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1 Corinthians 7:7

    1 Corinthians 7:7 Translations

    King James Version (KJV)

    For I would that all men were even as I myself. But every man hath his proper gift of God, one after this manner, and another after that.

    American King James Version (AKJV)

    For I would that all men were even as I myself. But every man has his proper gift of God, one after this manner, and another after that.

    American Standard Version (ASV)

    Yet I would that all men were even as I myself. Howbeit each man hath his own gift from God, one after this manner, and another after that.

    Basic English Translation (BBE)

    It is my desire that all men might be even as I am. But every man has the power of his special way of life given him by God, one in this way and one in that.

    Webster's Revision

    Yet I would that all men were even as I myself. Howbeit each man hath his own gift from God, one after this manner, and another after that.

    World English Bible

    Yet I wish that all men were like me. However each man has his own gift from God, one of this kind, and another of that kind.

    English Revised Version (ERV)

    Yet I would that all men were even as I myself. Howbeit each man hath his own gift from God, one after this manner, and another after that.

    Clarke's Commentary on 1 Corinthians 7:7

    For I would that all men, etc. - He wished that all that were then in the Church were, like him self, unmarried; but this was in reference to the necessities of the Church, or what he calls, 1 Corinthians 7:26, the present distress: for it never could be his wish that marriage should cease among men, and that human beings should no longer be propagated upon earth; nor could he wish that the Church of Christ should always be composed of single persons; this would have been equally absurd; but as the Church was then in straits and difficulties, it was much better for its single members not to encumber themselves with domestic embarrassments.

    Every man hath his proper gift of God - Continence is a state that cannot be acquired by human art or industry; a man has it from God, or not at all: and if he have it from God, he has it from him as the author of his nature; for where it does not exist naturally, it never can exist, but either by miraculous interference, which should never be expected, or by chirurgical operation, which is a shocking abomination in the sight of God. See the note on Matthew 19:12 (note).

    Barnes' Notes on 1 Corinthians 7:7

    For I would ... - I would prefer.

    That all men ... - That Paul was unmarried is evident from 1 Corinthians 9:5. But he does not refer to this fact here. When he wishes that all people were like himself, he evidently does not intend that he would prefer that all should be unmarried, for this would be against the divine institution, and against his own precepts elsewhere. But he would be glad if all people had control over their passions and propensities as he had; had the gift of continence, and could abstain from marriage when circumstances of trial, etc., would make it proper. We may add, that when Paul wishes to exhort to anything that is difficult, he usually adduces "his own example" to show that "it may be done;" an example which it would be well for all ministers to be able to follow.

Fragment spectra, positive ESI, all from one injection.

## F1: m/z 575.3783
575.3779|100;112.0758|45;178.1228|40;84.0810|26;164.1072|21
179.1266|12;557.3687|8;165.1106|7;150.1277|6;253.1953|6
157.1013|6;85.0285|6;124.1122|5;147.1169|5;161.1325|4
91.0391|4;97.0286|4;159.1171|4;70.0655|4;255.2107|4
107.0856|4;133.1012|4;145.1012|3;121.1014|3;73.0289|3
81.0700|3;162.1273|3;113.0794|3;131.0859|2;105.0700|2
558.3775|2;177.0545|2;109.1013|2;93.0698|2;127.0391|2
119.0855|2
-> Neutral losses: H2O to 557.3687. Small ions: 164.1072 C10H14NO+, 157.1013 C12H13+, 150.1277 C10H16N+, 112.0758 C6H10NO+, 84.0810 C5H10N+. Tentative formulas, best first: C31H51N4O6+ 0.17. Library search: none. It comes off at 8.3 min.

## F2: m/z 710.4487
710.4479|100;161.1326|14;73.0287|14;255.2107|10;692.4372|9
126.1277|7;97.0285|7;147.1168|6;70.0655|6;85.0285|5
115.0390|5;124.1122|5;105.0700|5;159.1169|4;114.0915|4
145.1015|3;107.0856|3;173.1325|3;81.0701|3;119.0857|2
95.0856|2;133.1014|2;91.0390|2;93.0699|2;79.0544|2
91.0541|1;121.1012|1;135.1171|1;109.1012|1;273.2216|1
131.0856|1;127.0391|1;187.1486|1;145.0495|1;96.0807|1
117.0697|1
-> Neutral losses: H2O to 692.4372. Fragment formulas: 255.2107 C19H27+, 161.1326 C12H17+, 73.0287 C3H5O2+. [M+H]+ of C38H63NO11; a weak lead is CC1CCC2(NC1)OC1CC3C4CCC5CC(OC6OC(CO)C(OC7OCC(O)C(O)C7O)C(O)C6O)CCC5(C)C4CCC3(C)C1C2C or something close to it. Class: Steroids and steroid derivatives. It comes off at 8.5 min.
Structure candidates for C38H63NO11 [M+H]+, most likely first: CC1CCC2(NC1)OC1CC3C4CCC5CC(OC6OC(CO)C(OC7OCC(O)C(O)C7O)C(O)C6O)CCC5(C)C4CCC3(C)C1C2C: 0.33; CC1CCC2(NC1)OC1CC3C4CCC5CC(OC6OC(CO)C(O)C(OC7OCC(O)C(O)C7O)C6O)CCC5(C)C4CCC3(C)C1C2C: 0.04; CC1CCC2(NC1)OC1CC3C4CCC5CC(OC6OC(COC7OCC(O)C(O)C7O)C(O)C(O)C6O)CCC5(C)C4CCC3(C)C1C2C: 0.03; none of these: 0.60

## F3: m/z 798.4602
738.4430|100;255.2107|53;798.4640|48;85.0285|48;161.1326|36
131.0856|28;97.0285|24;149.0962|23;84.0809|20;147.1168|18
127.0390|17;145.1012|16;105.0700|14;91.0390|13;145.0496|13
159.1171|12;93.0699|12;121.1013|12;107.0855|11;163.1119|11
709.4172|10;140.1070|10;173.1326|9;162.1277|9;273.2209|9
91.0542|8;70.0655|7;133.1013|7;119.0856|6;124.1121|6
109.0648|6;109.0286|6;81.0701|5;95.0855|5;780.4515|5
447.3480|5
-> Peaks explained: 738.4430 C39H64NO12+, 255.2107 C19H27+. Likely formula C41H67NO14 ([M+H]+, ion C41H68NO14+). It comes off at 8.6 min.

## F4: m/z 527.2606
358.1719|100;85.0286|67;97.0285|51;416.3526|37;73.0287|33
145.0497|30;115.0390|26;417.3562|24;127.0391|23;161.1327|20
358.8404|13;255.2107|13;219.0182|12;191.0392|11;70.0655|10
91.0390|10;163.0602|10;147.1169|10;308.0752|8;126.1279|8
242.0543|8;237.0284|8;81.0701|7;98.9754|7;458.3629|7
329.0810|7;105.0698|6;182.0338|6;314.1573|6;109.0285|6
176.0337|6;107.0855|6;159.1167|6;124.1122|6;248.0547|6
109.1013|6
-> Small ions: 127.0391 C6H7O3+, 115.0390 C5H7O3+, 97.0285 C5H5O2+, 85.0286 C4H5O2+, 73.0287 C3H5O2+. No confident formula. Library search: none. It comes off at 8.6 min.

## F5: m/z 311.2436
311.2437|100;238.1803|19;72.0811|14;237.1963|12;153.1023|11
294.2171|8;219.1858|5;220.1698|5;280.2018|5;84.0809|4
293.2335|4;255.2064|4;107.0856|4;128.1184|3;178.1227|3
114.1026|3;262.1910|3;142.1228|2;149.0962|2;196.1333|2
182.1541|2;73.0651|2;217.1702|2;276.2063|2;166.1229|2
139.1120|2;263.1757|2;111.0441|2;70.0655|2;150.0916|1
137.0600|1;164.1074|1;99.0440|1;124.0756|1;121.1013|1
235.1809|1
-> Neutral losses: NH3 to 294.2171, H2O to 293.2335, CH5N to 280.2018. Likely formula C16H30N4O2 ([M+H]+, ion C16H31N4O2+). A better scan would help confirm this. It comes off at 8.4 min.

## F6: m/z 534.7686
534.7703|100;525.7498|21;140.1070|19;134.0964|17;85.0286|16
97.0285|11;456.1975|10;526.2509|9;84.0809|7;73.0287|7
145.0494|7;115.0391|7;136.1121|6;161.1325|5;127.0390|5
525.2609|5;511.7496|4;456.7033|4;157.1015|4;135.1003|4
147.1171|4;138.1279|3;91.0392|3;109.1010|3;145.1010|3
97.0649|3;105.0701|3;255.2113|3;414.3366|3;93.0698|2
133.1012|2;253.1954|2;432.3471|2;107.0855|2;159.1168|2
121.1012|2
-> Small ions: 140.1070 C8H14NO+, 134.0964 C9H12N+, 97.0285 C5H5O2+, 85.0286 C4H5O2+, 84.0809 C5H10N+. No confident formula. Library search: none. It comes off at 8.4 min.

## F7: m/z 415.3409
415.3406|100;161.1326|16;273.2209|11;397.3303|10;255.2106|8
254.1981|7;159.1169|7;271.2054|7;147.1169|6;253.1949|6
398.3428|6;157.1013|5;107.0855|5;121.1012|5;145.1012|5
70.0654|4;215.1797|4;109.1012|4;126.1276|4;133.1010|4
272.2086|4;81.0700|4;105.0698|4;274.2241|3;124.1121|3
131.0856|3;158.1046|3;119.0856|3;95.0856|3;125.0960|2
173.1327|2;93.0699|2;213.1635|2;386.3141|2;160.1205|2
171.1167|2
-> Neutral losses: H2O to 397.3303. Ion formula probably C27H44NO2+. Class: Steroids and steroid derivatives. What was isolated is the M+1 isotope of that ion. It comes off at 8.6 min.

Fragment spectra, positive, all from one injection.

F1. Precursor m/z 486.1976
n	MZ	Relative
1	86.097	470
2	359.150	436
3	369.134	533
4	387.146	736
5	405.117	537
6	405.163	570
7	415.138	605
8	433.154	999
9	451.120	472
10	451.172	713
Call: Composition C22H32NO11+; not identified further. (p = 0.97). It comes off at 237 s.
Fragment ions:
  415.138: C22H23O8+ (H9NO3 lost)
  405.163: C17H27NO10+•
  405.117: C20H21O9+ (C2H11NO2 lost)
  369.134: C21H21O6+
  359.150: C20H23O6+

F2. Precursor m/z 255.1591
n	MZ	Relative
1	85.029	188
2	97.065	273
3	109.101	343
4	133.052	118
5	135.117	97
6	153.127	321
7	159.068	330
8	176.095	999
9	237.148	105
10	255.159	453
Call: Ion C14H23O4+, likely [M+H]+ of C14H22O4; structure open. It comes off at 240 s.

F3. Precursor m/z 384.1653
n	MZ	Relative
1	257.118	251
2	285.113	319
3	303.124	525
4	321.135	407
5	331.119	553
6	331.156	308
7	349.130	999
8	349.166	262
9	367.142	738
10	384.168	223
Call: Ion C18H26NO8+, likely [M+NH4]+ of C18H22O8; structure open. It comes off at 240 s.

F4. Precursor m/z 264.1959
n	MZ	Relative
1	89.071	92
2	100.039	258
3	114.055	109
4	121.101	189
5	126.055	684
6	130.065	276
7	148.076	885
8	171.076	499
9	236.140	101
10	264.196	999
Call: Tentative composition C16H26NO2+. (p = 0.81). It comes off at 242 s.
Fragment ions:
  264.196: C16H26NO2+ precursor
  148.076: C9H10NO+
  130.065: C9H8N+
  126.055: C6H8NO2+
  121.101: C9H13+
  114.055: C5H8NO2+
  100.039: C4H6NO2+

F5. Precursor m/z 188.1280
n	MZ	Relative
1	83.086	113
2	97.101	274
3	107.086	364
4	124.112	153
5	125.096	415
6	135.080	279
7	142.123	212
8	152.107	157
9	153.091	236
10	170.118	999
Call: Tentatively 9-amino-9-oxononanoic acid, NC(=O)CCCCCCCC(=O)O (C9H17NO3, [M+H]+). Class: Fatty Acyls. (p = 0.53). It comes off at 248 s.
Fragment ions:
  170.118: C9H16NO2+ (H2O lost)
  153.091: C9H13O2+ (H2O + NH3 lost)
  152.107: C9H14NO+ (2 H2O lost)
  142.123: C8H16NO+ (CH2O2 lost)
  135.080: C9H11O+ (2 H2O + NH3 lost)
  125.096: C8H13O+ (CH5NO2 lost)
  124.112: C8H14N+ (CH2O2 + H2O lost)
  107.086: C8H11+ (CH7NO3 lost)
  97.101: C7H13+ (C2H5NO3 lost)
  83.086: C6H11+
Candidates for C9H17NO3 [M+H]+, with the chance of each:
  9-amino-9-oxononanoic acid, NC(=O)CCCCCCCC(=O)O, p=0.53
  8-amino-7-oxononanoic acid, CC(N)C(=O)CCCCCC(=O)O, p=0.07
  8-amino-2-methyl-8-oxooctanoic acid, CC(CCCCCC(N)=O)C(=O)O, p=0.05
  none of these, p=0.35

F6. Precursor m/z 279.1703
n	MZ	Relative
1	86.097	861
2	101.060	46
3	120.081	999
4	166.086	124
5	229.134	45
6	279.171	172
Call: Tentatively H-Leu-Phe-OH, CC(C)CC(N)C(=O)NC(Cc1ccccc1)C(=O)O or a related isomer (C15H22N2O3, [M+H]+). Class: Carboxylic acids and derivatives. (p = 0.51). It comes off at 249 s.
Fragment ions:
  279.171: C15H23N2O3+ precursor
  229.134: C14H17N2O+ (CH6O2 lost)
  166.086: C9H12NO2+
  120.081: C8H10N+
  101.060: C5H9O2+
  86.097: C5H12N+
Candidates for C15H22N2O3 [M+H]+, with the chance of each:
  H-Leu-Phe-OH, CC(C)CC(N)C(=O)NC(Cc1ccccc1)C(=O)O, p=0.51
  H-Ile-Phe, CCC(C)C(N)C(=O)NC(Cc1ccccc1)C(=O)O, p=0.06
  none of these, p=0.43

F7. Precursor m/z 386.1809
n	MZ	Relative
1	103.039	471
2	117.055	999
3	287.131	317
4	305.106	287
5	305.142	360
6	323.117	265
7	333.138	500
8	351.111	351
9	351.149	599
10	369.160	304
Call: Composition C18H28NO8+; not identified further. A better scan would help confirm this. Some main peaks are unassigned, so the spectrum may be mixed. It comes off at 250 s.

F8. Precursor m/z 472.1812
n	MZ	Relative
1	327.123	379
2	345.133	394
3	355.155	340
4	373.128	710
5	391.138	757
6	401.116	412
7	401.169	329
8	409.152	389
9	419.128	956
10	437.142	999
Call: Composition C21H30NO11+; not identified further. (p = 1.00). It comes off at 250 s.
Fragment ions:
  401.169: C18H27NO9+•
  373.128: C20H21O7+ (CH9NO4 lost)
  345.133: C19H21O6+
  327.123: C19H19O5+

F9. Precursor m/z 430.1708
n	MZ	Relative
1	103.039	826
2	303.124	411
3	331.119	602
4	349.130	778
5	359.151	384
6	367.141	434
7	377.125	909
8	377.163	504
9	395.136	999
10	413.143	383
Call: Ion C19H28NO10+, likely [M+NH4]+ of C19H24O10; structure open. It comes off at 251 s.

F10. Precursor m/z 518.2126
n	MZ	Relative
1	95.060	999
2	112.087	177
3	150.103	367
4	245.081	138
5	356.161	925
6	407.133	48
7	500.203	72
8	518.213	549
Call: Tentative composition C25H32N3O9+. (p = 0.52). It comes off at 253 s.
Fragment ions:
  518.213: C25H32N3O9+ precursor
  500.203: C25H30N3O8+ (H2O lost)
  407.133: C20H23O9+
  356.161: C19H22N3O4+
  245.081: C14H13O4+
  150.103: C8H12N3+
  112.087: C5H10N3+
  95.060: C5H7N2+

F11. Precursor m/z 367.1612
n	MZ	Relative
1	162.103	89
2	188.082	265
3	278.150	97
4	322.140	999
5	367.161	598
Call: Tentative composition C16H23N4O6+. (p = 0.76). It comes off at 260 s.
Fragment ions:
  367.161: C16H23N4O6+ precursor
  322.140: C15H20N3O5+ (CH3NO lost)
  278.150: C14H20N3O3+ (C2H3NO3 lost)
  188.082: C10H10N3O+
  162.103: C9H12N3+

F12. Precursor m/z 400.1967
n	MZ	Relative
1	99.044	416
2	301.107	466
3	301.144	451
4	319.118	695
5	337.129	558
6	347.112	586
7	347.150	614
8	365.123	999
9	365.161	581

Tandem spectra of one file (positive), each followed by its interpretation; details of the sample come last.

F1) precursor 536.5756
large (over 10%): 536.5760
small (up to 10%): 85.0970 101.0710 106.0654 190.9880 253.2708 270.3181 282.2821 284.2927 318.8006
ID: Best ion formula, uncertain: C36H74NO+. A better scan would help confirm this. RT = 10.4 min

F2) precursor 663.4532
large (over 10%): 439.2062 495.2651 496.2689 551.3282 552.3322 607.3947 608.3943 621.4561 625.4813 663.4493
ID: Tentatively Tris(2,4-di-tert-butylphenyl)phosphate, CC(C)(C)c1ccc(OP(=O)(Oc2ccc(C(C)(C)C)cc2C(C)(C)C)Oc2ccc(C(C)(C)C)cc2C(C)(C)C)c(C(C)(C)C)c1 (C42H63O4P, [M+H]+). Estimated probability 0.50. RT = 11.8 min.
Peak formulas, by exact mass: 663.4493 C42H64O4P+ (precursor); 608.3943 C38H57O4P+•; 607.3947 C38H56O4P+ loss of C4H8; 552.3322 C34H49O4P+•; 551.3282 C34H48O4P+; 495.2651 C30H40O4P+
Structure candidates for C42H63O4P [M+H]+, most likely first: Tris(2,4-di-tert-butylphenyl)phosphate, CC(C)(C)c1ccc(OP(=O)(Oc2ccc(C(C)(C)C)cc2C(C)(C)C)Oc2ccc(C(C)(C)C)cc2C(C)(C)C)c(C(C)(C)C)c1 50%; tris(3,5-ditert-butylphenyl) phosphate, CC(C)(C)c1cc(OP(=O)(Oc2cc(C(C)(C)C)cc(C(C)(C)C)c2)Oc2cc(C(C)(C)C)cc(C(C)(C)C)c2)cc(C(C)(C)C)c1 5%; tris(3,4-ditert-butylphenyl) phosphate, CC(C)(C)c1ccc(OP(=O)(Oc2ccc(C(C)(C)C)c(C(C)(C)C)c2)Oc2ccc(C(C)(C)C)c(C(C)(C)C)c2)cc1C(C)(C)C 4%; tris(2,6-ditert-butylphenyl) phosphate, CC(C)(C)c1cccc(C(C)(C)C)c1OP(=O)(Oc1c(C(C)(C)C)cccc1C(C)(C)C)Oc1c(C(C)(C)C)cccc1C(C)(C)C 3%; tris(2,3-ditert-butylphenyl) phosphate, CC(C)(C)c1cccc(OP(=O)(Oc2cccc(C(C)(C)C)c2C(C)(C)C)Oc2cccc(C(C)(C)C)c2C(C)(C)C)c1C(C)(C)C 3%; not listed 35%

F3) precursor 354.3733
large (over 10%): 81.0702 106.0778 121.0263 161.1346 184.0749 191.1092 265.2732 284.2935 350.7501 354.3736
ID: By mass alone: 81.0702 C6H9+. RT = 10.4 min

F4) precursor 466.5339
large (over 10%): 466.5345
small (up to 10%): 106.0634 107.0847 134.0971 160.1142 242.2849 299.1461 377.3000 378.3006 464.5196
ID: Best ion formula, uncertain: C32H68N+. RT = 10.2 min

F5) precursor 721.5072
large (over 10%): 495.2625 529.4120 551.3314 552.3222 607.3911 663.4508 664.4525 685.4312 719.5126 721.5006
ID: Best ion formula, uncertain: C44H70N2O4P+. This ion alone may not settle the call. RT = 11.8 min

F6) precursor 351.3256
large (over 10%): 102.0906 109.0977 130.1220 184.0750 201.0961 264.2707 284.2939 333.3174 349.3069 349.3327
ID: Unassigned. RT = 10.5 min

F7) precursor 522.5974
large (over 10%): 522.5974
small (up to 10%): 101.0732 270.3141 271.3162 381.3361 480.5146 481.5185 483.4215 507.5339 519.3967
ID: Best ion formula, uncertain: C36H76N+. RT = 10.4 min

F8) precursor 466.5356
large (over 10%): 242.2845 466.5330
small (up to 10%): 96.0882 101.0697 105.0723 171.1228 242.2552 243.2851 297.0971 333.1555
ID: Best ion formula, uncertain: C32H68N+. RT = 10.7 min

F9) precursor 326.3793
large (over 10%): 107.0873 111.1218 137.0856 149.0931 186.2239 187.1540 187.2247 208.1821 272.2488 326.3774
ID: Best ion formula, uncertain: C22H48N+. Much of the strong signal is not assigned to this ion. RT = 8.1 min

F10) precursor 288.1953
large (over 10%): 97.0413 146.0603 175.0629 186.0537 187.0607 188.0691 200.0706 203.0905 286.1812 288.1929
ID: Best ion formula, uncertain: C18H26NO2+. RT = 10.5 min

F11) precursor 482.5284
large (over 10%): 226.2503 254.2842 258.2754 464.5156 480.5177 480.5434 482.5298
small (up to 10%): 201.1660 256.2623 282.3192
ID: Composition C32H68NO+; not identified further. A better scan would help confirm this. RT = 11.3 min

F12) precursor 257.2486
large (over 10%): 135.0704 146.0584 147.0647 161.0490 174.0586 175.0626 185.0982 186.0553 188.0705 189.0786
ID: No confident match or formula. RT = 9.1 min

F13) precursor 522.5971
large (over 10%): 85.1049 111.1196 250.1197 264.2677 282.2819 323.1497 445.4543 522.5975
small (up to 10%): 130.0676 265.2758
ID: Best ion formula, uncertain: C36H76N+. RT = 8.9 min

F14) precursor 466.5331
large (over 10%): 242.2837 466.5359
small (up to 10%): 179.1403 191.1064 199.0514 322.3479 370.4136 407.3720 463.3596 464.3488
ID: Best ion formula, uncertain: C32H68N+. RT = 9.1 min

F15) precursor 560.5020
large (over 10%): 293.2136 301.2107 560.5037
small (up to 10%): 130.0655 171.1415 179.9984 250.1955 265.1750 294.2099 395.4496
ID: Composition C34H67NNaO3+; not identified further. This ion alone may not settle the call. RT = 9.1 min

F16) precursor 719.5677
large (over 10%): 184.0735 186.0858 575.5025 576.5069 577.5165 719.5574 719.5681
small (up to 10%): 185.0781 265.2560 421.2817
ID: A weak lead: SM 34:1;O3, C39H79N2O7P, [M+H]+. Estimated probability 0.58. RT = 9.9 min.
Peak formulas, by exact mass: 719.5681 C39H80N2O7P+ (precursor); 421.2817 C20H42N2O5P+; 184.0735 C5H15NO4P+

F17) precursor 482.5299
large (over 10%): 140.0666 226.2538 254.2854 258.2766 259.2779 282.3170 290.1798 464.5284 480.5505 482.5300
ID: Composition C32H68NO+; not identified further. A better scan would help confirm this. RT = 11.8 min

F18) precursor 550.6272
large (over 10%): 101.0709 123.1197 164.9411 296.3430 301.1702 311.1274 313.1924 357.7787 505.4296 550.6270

But every man hath his proper gift - Every man has his own special talent, or excellence. One man excels in one thing, and another in another. One may not have this particular virtue, but he maybe distinguished for another virtue quite as valuable. The doctrine here is, therefore, that we are not to judge of others by ourselves, or measure their virtue by ours. We may excel in some one thing, they in another. And because they have not our special virtue, or capability, we are not to condemn or denounce them; compare Matthew 19:11, Matthew 19:12.

    Of God - Bestowed by God either in the original endowments and faculties of body or mind, or by his grace. In either case it is the gift of God. The virtue of continence is his gift as well as any other; and Paul had reason, as any other man must have, to be thankful that God had conferred it on him. So if a man is naturally amiable, kind, gentle, large-hearted, tender, and affectionate, he should regard it as the gift of God, and be thankful that he has not to contend with the evils of a morose, proud, haughty, and severe temper. It is true, however, that all these virtues may be greatly strengthened by discipline, and that religion gives vigor and comeliness to them all. Paul's virtue in this was strengthened by his resolution; by his manner of life; by his frequent fastings and trials, and "by the abundant employment" which God gave him in the apostleship. And it is true still, that if a man is desirous to overcome the lusts of the flesh, industry, and hardship, and trial, and self-denial will enable him, by the grace of God, to do it. idleness is the cause of no small part of the corrupt desires of people; and God kept Paul from these:

    (1) By giving him enough to do; and,

    (2) By giving him enough to suffer.